The difference between a full build and a quick build is that quick builds are generally done incrementally, starting with the tree where the previous build was performed. That simply means that the source-checkout step should be given a mode='incremental' flag, to do the source update in-place.
In addition to that, this class sets the useProgress flag to False. Incremental builds will (or at least the ought to) compile as few files as necessary, so they will take an unpredictable amount of time to run. Therefore it would be misleading to claim to predict how long the build will take.
This class is probably not of use to new projects.
Most Perl modules available from the CPAN archive use the MakeMaker module to provide configuration, build, and test services. The standard build routine for these modules looks like:
% perl Makefile.PL % make % make test # make install
(except again Buildbot skips the install step)
Buildbot provides a CPAN factory to compile and test these projects.
Most Python modules use the distutils package to provide configuration and build services. The standard build process looks like:
% python ./setup.py build % python ./setup.py install
Unfortunately, although Python provides a standard unit-test framework named unittest, to the best of my knowledge distutils does not provide a standardized target to run such unit tests. (Please let me know if I'm wrong, and I will update this factory.)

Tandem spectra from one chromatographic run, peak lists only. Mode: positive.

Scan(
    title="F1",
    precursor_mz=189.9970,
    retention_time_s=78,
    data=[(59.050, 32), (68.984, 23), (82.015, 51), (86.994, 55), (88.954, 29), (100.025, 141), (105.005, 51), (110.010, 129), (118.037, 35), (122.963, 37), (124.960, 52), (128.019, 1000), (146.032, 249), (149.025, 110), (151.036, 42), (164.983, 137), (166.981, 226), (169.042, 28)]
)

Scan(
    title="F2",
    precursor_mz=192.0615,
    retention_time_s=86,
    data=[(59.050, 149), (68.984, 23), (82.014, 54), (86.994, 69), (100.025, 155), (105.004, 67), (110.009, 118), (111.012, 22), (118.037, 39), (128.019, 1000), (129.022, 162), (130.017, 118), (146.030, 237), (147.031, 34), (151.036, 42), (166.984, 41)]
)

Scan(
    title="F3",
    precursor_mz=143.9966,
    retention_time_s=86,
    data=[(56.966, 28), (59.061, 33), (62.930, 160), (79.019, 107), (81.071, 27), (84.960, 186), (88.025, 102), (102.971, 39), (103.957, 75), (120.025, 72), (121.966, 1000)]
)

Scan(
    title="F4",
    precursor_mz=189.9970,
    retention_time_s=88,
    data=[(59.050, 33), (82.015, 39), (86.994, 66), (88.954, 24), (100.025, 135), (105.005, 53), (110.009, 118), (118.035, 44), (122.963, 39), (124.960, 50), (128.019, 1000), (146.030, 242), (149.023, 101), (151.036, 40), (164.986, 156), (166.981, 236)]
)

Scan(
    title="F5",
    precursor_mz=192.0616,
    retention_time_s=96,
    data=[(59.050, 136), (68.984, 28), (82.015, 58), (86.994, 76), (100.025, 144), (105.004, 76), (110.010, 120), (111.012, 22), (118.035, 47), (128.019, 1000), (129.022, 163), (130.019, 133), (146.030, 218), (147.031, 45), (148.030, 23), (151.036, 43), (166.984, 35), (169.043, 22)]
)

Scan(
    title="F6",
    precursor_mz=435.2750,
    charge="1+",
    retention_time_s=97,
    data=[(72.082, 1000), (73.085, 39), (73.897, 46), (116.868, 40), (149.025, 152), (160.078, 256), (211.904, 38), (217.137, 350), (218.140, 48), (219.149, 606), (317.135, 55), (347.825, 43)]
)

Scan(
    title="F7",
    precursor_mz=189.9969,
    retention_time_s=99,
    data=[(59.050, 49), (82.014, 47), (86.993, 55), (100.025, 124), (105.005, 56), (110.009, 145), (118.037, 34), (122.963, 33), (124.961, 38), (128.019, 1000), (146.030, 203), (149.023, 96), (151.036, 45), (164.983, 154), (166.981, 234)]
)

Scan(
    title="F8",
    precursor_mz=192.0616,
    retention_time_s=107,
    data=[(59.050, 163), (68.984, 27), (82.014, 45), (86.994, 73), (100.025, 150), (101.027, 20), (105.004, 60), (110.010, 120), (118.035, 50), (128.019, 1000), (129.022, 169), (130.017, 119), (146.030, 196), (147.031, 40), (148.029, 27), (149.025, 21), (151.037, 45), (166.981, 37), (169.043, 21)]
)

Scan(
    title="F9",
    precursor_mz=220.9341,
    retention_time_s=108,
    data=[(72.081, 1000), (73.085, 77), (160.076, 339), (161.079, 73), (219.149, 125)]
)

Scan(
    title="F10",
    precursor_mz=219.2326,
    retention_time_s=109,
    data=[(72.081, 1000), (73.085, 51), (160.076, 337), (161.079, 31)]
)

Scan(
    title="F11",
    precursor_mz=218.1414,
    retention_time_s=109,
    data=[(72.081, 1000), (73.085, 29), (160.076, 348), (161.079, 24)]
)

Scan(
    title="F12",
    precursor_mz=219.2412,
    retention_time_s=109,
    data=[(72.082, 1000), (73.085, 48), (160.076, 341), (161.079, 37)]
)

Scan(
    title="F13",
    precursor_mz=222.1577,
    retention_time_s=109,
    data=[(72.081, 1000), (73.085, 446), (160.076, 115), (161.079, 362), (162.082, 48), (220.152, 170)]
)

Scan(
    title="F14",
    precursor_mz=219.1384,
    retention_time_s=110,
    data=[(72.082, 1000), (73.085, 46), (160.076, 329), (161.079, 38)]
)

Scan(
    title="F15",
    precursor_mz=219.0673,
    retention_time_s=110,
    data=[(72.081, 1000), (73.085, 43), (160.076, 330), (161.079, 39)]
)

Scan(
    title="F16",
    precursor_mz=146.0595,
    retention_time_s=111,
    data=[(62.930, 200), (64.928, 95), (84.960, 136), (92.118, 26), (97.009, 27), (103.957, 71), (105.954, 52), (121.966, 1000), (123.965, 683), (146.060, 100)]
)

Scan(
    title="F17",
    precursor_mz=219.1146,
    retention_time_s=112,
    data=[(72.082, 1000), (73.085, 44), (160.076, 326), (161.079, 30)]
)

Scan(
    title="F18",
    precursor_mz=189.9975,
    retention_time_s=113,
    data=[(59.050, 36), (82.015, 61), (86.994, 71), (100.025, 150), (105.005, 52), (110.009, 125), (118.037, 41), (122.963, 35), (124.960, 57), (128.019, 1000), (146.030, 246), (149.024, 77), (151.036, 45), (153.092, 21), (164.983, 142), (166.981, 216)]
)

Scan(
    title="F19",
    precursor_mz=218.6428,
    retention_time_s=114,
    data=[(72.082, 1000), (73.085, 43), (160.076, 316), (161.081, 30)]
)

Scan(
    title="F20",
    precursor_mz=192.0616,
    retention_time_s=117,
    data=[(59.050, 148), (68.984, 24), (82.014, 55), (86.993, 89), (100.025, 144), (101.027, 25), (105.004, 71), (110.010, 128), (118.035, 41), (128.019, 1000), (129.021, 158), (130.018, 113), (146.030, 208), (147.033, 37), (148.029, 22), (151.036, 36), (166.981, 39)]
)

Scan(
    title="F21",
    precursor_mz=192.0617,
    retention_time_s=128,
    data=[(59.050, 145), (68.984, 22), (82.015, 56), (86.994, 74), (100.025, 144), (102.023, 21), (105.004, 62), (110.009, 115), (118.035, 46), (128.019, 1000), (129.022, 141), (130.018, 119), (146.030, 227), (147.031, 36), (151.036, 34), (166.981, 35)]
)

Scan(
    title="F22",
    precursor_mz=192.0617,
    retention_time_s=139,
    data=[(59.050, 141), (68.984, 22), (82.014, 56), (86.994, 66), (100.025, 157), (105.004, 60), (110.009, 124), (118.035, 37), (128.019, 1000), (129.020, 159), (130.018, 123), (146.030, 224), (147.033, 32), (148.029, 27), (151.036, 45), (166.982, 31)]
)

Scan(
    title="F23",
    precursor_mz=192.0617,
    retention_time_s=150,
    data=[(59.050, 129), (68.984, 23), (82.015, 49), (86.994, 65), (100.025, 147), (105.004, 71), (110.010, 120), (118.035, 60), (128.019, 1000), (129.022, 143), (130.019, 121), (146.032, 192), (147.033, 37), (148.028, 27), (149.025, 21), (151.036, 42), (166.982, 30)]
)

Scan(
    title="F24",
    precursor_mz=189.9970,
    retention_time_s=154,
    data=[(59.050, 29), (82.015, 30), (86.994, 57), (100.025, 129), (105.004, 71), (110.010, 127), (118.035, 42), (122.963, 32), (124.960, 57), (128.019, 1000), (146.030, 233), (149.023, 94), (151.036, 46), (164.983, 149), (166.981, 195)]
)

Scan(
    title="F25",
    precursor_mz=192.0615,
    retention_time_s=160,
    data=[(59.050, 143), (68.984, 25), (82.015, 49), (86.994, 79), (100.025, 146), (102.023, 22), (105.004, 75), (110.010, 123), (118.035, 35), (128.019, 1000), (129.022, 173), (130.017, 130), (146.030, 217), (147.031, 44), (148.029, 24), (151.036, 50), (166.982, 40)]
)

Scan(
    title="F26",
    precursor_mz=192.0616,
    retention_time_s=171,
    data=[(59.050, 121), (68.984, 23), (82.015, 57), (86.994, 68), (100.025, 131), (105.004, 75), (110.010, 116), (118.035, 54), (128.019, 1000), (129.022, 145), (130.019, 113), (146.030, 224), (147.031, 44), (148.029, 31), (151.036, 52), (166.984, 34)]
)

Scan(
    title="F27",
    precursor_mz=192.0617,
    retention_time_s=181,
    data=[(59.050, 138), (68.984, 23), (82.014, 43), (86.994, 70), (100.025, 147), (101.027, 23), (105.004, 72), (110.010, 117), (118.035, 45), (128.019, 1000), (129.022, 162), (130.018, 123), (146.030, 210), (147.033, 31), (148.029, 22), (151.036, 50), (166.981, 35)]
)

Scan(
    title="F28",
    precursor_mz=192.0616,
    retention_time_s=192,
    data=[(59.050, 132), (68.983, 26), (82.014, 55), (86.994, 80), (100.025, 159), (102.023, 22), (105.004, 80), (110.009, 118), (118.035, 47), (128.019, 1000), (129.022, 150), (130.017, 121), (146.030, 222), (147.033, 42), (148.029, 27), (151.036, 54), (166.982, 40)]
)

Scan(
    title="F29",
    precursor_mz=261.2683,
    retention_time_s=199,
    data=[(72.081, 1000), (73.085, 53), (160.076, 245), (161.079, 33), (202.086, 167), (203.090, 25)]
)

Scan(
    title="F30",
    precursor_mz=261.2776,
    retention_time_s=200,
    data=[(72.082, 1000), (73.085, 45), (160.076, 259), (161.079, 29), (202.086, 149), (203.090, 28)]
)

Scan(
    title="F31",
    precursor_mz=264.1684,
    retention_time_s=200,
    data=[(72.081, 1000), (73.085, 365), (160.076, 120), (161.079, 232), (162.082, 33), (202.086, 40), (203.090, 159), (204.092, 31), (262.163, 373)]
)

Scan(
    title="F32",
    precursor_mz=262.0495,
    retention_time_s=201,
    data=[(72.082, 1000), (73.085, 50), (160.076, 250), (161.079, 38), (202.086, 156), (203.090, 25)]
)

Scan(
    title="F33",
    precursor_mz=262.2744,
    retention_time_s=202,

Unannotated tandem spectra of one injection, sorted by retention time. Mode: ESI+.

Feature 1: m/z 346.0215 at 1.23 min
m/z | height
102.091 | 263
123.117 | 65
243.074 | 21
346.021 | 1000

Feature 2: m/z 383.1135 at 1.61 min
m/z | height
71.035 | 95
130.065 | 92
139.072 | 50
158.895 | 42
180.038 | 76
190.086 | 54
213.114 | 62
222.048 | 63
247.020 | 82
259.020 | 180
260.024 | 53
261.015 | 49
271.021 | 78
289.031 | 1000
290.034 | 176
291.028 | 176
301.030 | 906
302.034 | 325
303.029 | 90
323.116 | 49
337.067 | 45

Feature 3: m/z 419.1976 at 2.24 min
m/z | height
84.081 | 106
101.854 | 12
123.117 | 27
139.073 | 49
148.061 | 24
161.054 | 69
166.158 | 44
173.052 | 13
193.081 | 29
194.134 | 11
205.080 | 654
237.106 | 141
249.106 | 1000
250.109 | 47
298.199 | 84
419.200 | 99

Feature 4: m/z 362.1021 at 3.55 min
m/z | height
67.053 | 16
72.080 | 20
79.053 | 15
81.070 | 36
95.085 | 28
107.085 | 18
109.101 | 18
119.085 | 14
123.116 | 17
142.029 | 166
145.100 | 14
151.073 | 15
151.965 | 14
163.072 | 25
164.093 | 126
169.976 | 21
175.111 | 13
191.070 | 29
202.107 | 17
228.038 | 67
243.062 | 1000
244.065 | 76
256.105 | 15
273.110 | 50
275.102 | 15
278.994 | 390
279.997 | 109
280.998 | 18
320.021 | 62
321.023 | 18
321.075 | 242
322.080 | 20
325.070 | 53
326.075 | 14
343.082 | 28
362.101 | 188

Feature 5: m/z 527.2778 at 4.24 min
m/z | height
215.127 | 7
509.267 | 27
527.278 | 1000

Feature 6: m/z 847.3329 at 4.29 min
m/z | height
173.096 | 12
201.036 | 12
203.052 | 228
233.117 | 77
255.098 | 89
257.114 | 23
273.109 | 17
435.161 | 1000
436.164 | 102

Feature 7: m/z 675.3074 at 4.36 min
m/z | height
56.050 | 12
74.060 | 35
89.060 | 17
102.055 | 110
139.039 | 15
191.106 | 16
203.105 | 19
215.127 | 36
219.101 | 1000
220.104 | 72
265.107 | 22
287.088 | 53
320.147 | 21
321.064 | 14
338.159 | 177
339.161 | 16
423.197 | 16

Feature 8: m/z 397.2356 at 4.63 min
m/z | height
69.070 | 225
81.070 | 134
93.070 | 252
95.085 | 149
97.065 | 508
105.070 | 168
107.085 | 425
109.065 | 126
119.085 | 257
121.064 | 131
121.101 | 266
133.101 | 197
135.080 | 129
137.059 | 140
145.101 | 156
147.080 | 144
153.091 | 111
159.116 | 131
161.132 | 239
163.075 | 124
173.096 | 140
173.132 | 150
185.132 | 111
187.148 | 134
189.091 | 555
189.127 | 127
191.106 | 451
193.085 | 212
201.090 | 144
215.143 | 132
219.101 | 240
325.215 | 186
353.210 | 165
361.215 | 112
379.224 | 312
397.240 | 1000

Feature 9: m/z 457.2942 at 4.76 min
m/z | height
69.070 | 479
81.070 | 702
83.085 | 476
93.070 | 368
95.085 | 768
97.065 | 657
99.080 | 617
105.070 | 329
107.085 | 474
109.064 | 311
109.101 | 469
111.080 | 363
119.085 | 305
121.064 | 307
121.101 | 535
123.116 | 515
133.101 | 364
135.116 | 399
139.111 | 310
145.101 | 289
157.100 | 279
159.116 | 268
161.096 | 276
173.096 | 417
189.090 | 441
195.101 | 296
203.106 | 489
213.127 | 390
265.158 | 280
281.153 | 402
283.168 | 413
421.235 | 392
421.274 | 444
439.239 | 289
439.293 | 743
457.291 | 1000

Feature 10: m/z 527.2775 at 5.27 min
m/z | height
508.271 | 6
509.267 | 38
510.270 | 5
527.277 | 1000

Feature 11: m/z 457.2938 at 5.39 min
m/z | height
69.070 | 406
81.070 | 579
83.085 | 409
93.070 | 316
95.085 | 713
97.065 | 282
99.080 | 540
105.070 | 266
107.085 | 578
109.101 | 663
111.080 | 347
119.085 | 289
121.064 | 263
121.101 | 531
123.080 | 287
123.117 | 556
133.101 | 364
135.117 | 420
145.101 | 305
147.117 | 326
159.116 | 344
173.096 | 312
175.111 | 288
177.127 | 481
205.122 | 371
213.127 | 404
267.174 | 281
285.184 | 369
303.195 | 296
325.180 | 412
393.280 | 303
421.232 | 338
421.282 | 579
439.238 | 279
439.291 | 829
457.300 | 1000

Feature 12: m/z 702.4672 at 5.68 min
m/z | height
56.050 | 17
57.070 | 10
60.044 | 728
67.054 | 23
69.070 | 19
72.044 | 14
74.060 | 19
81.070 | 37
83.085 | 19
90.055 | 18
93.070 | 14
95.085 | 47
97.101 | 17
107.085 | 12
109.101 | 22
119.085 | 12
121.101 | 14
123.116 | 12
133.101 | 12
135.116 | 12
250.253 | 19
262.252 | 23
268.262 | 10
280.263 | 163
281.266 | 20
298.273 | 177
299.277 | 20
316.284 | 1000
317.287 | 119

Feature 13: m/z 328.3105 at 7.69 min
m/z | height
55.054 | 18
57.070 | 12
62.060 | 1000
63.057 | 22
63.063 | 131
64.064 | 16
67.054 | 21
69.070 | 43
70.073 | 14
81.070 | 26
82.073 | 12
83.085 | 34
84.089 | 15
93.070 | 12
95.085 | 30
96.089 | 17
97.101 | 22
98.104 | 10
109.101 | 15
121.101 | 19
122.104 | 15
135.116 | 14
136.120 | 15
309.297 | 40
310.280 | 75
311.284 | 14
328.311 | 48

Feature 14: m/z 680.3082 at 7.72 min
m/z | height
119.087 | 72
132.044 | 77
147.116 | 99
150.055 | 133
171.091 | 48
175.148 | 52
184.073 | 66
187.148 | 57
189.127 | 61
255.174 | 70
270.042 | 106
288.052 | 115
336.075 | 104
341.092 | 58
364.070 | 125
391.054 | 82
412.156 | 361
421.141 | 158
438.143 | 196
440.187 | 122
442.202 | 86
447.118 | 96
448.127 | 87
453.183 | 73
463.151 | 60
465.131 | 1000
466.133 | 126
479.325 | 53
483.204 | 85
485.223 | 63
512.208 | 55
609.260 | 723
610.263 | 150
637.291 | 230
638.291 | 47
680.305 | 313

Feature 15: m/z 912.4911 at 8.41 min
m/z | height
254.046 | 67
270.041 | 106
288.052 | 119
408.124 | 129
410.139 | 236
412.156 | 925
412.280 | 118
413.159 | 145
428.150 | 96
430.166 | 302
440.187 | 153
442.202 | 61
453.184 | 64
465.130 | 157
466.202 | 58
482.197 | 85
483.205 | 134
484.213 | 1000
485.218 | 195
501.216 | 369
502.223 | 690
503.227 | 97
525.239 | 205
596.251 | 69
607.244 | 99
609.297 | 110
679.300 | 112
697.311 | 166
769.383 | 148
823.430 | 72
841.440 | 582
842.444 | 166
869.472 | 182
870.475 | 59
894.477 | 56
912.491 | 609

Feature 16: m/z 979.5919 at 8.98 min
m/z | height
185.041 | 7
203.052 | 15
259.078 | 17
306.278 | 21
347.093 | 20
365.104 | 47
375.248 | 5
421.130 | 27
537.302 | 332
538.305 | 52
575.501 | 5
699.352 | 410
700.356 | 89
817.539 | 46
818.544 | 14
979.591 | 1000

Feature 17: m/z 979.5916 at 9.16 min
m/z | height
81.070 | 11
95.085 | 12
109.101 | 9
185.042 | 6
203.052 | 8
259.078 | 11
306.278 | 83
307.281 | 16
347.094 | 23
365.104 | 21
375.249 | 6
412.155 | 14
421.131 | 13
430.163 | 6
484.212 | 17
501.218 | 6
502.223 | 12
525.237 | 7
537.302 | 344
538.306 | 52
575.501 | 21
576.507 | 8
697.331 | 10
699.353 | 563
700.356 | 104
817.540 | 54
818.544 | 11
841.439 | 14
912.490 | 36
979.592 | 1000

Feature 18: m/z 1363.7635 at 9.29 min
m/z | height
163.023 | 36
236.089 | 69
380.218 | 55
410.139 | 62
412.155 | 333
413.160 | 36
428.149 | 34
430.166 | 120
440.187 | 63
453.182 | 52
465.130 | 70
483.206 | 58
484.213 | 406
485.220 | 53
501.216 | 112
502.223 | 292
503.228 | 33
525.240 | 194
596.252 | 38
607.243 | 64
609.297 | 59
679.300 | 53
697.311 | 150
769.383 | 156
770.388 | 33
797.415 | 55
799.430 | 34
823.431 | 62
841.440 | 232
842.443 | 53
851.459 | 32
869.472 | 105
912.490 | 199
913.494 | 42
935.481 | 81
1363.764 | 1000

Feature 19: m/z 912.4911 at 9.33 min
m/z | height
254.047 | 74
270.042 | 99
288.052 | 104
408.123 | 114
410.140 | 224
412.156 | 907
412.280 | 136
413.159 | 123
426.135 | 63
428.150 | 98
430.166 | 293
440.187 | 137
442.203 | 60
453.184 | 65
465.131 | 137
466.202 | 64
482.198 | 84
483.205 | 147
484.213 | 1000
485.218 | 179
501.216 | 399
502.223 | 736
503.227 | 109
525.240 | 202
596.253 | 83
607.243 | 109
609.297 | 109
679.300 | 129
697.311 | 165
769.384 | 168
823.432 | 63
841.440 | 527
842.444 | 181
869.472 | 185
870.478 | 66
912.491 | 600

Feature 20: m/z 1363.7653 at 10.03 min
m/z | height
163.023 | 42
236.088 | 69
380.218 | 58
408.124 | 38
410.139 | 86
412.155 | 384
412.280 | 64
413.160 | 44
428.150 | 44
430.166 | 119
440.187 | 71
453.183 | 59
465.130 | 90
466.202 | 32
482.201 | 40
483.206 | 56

The Distutils factory provides support for running the build part of this process. It accepts the same source= parameter as the other build factories.
Twisted provides a unit test tool named trial which provides a few improvements over Python's built-in unittest module. Many python projects which use Twisted for their networking or application services also use trial for their unit tests. These modules are usually built and tested with something like the following:
% python ./setup.py build % PYTHONPATH=build/lib.linux-i686-2.3 trial -v PROJECTNAME.test % python ./setup.py install
Unfortunately, the build/lib directory into which the built/copied .py files are placed is actually architecture-dependent, and I do not yet know of a simple way to calculate its value. For many projects it is sufficient to import their libraries in place from the tree's base directory (PYTHONPATH=.).
In addition, the PROJECTNAME value where the test files are located is project-dependent: it is usually just the project's top-level library directory, as common practice suggests the unit test files are put in the test sub-module. This value cannot be guessed, the Trial class must be told where to find the test files.
The Trial class provides support for building and testing projects which use distutils and trial. If the test module name is specified, trial will be invoked. The library path used for testing can also be set.
One advantage of trial is that the Buildbot happens to know how to parse trial output, letting it identify which tests passed and which ones failed. The Buildbot can then provide fine-grained reports about how many tests have failed, when individual tests fail when they had been passing previously, etc.
Another feature of trial is that you can give it a series of source .py files, and it will search them for special test-case-name tags that indicate which test cases provide coverage for that file. Trial can then run just the appropriate tests. This is useful for quick builds, where you want to only run the test cases that cover the changed functionality.
The step can also take any of the ShellCommand arguments, e.g., haltOnFailure.
Unless one of tests or testChanges are set, the step will generate an exception.